Apalachicola life


This area was originally settled as a British trading post but after the United States acquisition, the town was incorporated and given the name of Apalachicola in 1831.  It has been a major cotton port, a  sponge trade industry but most recently famous for oysters.  At one time, more than 90% of Florida’s oyster production was harvested from Apalachicola Bay.   The oyster business is currently having a slump due to a variety of reasons, but will hopefully rebound soon.  Shrimping is also an important business and Miss Martha was docked right along the downtown water front.

shrimp boat

The Grady Market is an easy walk across the street from Miss Martha.  There are rentable rooms above the mercantile below, but any time we have inquired they have all been booked.  Some time we will get there.


The craft brew business is alive with the Oyster City Brewing Company founded in 2014.  They have three unique brews to date – Apalach IPA, Hooter Brown Tupelo Honey Ale and Mill Pond Dirty Blonde Ale, my personal favorite.  The OCBC is cash only, no food served and draws a strong local crowd that spills into the open seating right outside of the establishment.


While Eric stopped for a brew, I headed over to ‘River Lily, a shop for your senses’.  It is one of those places that has been around since our first trips in the 1990s.  They have a wide variety of items, mostly appealing to the female crowd.  Soaps, lotions, stationary & cards, candle holders, novelty socks, scarves, beach clothing and the MOST amazing earrings & jewelry.  For years and years it was my favorite place to buy earrings (before I started making my own).

river lily

There’s just no way to showcase all of the cool places to shop. This trip had a specific purpose in mind and shopping was not the top priority.  However, we did find a super neat bar that opened in 2016 and has been a great addition to Apalachicola – Bowery Station. bowery 3Located in the historic Bowery district, the owners wanted an eclectic little beer and wine bar that brings to life a little piece of old Apalach!  It welcomes locals and tourists alike to this fun casual location.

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Live music happens Wednesday through Sunday and their schedule of bands is amazing for such a local place.    Saturday night the place welcomed back Highbeams, three brothers with true passion for music playing high-energy Folk Rock.  Boo Radley was playing Sunday and is well-known along the Forgotten Coast for their vocals, guitar and songwriting skills.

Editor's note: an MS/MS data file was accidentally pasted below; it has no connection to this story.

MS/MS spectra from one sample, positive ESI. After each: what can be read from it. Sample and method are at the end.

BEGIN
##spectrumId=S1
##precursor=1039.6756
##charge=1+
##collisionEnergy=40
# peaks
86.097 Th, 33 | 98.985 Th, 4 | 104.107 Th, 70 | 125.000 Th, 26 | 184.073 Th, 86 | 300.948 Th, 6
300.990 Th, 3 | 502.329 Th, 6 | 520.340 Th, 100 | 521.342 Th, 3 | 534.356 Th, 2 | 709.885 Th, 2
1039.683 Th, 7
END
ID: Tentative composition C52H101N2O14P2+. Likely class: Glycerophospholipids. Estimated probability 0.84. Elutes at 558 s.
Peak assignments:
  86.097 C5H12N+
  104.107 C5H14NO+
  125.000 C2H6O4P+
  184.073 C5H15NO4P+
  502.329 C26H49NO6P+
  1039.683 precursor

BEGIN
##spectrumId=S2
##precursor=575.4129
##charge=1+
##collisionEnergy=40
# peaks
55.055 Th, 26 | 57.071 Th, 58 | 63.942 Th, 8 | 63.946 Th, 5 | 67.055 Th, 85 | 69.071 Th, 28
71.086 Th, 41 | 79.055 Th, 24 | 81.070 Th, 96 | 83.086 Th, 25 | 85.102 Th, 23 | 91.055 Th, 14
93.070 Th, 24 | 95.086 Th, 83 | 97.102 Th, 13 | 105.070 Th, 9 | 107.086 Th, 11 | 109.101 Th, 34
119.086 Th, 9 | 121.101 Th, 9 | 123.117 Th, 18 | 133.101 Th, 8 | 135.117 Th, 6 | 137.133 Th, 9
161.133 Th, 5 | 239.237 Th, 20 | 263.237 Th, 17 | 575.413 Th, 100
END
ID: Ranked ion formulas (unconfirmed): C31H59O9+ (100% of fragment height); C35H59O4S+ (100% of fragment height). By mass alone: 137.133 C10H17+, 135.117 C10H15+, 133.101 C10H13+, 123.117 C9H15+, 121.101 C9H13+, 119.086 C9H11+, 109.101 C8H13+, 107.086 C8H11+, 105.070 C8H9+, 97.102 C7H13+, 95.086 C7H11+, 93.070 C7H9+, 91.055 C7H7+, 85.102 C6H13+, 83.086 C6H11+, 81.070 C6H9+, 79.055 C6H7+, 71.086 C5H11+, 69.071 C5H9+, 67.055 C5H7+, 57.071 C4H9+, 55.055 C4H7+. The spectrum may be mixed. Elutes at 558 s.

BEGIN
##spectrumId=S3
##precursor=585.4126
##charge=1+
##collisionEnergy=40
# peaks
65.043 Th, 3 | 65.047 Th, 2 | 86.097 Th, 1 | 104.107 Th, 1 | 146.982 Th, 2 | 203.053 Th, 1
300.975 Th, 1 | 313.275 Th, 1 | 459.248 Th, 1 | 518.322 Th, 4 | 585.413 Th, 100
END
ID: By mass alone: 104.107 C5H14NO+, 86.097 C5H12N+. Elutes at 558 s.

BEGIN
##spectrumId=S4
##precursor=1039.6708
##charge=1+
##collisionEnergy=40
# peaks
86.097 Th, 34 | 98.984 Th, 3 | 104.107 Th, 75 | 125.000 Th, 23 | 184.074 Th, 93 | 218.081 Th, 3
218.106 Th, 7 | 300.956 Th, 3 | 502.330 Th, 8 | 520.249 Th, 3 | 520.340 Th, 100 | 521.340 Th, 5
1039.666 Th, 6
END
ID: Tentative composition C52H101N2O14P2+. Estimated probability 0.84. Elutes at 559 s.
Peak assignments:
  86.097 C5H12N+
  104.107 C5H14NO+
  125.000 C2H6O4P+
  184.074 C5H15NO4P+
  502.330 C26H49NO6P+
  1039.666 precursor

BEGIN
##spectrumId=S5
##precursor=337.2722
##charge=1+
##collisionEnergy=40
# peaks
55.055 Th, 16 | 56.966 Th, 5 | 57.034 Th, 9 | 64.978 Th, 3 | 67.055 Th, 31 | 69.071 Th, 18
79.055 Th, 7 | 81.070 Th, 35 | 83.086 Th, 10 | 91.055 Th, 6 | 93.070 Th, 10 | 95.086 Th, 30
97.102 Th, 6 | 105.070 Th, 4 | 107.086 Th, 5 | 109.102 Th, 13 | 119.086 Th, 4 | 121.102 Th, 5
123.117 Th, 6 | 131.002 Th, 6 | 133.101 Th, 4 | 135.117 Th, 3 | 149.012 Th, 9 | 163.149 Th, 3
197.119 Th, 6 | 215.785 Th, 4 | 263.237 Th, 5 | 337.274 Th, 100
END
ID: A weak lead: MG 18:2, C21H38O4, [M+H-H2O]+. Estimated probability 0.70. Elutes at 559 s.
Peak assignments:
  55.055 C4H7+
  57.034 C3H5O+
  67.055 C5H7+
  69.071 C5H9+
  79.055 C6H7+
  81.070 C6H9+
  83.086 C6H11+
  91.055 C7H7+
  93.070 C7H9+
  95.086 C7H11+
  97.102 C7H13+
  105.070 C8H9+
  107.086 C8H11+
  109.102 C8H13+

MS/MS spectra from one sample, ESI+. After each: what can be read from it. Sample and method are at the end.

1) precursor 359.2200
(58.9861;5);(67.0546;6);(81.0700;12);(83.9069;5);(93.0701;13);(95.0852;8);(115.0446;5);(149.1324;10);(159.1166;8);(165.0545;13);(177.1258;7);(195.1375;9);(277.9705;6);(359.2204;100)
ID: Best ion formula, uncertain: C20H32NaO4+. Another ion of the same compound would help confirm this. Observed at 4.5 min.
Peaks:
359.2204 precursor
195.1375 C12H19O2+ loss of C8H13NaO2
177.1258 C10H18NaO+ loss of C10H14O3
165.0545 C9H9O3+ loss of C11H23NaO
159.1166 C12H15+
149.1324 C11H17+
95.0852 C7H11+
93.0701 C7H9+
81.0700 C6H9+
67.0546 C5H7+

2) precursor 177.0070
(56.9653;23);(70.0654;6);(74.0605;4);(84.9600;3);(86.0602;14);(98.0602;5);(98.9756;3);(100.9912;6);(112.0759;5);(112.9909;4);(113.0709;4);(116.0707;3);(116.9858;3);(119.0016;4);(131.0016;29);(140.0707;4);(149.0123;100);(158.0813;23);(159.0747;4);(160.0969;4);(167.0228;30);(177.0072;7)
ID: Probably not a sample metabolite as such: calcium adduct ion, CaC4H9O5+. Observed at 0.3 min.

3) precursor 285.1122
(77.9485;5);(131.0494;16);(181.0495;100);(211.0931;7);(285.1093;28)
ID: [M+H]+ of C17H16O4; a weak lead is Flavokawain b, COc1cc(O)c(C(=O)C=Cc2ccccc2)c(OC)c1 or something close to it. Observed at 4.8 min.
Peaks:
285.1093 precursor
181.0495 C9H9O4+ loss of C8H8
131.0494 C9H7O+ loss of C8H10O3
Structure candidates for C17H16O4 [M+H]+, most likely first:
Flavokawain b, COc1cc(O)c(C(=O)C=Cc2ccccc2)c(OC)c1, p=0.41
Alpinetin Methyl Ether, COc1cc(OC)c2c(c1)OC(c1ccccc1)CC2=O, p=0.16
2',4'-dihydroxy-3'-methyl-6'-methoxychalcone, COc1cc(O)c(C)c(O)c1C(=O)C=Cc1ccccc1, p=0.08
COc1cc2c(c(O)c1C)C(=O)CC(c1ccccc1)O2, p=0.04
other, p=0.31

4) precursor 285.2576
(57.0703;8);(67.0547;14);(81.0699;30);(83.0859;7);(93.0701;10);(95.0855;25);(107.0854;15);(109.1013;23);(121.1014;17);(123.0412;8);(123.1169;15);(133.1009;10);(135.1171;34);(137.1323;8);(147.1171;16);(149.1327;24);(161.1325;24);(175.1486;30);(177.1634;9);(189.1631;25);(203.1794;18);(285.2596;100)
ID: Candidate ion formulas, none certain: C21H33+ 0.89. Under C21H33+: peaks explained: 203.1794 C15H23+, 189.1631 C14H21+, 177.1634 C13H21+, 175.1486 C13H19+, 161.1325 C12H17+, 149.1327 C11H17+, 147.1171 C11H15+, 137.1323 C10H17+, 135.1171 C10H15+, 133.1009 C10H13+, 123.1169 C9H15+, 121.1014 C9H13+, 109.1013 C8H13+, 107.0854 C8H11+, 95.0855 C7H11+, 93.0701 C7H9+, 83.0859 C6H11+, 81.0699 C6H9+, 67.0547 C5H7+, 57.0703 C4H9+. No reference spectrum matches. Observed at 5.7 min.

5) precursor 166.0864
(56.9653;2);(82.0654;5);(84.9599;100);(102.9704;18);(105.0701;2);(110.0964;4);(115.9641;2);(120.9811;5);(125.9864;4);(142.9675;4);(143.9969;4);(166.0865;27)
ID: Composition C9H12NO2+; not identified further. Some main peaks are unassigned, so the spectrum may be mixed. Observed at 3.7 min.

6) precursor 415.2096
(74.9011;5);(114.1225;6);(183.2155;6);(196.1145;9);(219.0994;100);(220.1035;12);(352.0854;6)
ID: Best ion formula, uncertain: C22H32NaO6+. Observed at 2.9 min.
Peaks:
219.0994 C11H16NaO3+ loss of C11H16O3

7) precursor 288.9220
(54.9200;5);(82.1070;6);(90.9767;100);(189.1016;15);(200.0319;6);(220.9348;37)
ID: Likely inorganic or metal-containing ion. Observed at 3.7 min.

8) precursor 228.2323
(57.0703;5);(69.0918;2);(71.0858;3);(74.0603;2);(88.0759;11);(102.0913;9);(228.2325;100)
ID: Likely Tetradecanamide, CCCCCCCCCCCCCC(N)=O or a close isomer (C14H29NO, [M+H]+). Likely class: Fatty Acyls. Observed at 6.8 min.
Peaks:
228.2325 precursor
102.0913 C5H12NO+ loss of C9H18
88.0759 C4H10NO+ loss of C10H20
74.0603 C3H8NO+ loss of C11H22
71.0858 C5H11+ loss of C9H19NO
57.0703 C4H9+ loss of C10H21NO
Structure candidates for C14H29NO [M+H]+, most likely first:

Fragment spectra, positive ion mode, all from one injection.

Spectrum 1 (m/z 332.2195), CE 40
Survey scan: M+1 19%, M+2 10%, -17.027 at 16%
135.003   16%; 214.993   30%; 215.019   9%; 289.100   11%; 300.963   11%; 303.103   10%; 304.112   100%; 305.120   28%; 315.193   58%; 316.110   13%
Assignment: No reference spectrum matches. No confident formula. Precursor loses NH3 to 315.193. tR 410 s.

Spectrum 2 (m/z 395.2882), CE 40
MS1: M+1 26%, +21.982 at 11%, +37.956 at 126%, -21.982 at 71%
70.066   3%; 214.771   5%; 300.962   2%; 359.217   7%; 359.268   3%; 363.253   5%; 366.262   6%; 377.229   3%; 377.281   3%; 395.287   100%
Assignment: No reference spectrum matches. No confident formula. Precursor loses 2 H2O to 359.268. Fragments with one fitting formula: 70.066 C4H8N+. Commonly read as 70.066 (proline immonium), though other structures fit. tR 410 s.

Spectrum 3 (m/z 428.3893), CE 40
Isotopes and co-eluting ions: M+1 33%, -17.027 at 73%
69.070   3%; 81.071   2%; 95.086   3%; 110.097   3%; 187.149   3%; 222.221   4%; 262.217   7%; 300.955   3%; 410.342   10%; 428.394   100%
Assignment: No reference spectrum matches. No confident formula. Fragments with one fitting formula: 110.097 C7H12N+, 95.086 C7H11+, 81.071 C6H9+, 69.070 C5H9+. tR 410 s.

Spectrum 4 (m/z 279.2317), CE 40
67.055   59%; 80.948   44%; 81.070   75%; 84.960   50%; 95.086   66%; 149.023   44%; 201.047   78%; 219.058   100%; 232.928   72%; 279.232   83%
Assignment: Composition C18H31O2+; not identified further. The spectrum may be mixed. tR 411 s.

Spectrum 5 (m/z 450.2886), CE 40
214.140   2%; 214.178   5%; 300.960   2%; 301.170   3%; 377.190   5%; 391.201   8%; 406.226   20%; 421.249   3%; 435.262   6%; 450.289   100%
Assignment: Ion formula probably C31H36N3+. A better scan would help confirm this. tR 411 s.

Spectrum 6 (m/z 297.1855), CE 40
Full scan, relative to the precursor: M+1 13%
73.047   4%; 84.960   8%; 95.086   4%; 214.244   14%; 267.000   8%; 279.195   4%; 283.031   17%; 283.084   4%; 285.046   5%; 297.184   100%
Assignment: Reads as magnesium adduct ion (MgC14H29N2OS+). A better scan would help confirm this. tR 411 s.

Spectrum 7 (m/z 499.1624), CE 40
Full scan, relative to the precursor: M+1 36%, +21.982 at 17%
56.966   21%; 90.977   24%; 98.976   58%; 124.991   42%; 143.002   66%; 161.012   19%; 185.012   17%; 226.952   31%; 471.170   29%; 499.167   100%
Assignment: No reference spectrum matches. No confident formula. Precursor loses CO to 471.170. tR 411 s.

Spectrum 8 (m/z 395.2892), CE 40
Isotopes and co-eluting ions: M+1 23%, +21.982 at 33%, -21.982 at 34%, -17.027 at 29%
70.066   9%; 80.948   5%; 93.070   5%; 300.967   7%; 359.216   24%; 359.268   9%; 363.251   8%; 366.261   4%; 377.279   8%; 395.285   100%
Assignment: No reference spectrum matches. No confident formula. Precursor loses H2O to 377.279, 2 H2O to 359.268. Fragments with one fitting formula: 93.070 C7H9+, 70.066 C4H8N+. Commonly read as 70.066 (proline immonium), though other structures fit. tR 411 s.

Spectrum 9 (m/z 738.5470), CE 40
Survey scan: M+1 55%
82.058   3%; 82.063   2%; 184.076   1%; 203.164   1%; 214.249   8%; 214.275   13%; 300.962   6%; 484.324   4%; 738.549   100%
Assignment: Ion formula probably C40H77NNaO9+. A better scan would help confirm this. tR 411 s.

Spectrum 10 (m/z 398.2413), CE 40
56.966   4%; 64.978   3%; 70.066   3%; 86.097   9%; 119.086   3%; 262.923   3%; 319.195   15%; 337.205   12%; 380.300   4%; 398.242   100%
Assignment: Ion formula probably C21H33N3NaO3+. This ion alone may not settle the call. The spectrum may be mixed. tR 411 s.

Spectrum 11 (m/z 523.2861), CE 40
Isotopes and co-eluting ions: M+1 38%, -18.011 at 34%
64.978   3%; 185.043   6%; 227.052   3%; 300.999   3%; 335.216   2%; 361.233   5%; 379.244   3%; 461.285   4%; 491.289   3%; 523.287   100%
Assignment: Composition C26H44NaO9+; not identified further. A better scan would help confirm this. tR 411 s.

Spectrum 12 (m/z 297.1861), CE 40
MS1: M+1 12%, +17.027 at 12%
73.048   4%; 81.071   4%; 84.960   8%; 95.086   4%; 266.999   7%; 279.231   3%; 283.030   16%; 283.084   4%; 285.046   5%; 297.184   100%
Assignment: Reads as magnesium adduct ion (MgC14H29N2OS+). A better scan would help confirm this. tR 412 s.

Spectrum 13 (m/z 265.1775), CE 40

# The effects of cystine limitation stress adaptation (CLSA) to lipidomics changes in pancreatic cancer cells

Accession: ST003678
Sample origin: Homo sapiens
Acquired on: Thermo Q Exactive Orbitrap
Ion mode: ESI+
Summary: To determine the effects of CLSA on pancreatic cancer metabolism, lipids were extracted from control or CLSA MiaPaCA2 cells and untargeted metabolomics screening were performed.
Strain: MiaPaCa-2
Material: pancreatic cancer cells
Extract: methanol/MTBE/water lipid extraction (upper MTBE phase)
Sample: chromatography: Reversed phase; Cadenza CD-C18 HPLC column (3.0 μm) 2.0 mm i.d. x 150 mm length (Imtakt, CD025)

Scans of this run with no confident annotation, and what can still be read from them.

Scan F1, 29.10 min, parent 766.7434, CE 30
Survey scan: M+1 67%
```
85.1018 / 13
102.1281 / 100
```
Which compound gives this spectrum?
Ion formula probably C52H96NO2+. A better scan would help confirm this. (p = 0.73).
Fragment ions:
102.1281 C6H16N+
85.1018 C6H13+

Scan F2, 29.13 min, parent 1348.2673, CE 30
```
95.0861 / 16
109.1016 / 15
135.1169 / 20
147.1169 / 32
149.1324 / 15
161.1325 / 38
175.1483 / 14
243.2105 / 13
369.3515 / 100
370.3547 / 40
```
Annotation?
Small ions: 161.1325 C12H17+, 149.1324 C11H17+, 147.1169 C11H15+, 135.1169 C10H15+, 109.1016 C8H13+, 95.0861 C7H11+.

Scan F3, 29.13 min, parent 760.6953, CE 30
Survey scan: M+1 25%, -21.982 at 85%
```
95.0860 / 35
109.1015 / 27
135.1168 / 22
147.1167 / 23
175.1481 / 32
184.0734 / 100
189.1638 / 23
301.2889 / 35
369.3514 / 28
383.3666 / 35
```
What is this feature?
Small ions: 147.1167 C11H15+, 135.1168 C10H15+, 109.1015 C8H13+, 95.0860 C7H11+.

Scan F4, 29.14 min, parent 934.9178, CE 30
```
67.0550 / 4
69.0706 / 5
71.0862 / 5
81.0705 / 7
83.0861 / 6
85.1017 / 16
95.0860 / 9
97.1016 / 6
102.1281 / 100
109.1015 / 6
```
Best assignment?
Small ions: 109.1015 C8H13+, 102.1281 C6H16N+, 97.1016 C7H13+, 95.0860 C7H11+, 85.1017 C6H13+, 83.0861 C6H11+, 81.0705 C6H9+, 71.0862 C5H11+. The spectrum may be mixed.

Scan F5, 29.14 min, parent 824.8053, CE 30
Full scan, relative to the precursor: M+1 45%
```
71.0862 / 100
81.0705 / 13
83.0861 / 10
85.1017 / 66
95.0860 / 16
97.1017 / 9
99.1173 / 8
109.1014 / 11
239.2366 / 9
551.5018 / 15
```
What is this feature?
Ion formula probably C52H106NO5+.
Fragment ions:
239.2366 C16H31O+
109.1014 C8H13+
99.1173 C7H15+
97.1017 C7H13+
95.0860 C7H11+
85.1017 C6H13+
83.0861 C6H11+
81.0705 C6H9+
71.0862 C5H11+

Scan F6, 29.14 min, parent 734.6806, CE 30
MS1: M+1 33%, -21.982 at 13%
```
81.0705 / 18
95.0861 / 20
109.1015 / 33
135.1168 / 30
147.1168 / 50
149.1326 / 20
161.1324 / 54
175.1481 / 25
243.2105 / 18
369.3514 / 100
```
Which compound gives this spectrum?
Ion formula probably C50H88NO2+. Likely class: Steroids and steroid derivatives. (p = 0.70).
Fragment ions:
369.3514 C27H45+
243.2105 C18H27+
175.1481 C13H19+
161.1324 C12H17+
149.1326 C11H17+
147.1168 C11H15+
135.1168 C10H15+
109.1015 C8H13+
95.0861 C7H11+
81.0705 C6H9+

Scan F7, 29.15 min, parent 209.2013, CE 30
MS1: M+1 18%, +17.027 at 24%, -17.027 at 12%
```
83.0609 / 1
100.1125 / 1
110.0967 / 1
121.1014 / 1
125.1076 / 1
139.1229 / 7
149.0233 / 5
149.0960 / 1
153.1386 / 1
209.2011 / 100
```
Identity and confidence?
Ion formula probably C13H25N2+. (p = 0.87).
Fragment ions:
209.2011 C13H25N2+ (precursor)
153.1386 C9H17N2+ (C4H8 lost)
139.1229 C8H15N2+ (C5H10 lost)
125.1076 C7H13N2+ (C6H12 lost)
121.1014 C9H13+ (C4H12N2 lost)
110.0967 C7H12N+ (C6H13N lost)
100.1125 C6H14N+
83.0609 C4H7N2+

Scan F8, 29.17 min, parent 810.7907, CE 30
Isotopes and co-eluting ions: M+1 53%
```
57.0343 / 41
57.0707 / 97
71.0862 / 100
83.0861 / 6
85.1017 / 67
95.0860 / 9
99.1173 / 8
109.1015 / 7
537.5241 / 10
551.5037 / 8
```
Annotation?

band 2

Okay, don’t laugh, but there’s another place we LOVE to visit, a grocery store…….PIggly Wiggly.


While there is no Publix (my absolute favorite!) grocery store in this Florida county a visit to the Piggly Wiggly is a must.  They are a locally owned, full service grocery store.  For such a small size, they have a wide variety of items, some of which we have a hard time finding at home.  I am a big fan of Community Coffee and they offer blends I’ve never seen anywhere else – we stock up when there!

Piggly Wiggly History Lesson – Americas first true self-service grocery store, founded in Memphis, TN in 1916.  It revolutionized the grocery industry and many of the conveniences that American shoppers now enjoy were introduced by the first Piggy Wiggly.  Exaples being the first to provide checkout stands, prices marked on every item in the store, high volume/low profit margin retailing, refrigerated cases to keep produce fresh longer and the list goes on.  Today there are more than 600 stores, serving communities in 17 states, primarily in the Southeast.


Tuesday we headed back home, but made a quick trip over to SGI to pick up some local shrimp.  Our normal guy wasn’t there, but Doug’s allowed us some fresh seafood purchases.


We did see something interesting along the bay as we were driving along US98, a ‘duck blind’ in the water.  Driving here on the weekend allowed us to see one of the duck blinds being used (sorry – no action photo, didn’t know what it was until after we passed it).  I had seen patches of palm fronds stuck along the bay in the water, but until we saw one being used, we had no idea.


(This photo really isn’t the best as the day we were leaving was a super low tide.)

We had one more (local) seafood meal before getting home:  Deal’s Famous Oyster House in Perry, FL.  “The finest people in the world come through that door” is heard any time someone comes in or out of this establishment.


It is an unassuming white building along the highway with lots of vehicles parked in front.  It has some of the best seafood in the region – fried of course.  We started with their smoked mullet fish dip (left bowl, cole slaw on the right), served with a sleeve of saltines and it was excellent!

deal dip

Eric had to have one more order of raw oysters before leaving this part of the state.

deal oysters

I had a fried flounder sandwich (left) while Eric had more oysters – fried this time.  I’ve got to say………………most of the time when I get a fried fish sandwich, I leave the bun and only eat the fish.  This was the perfect fish sandwich.  Home-made tartar sauce, iceberg lettuce leaves, a squeeze of lemon and a ripe tomato combined for a tasty treat.

deal meal

Taking this ‘explorative’ trip in January solidified our thoughts about Apalachicola – it’s where we want to be upon retirement.

Oh yes, ending on a teaser……we found a lot in town and made an offer.






2 thoughts on “Apalachicola life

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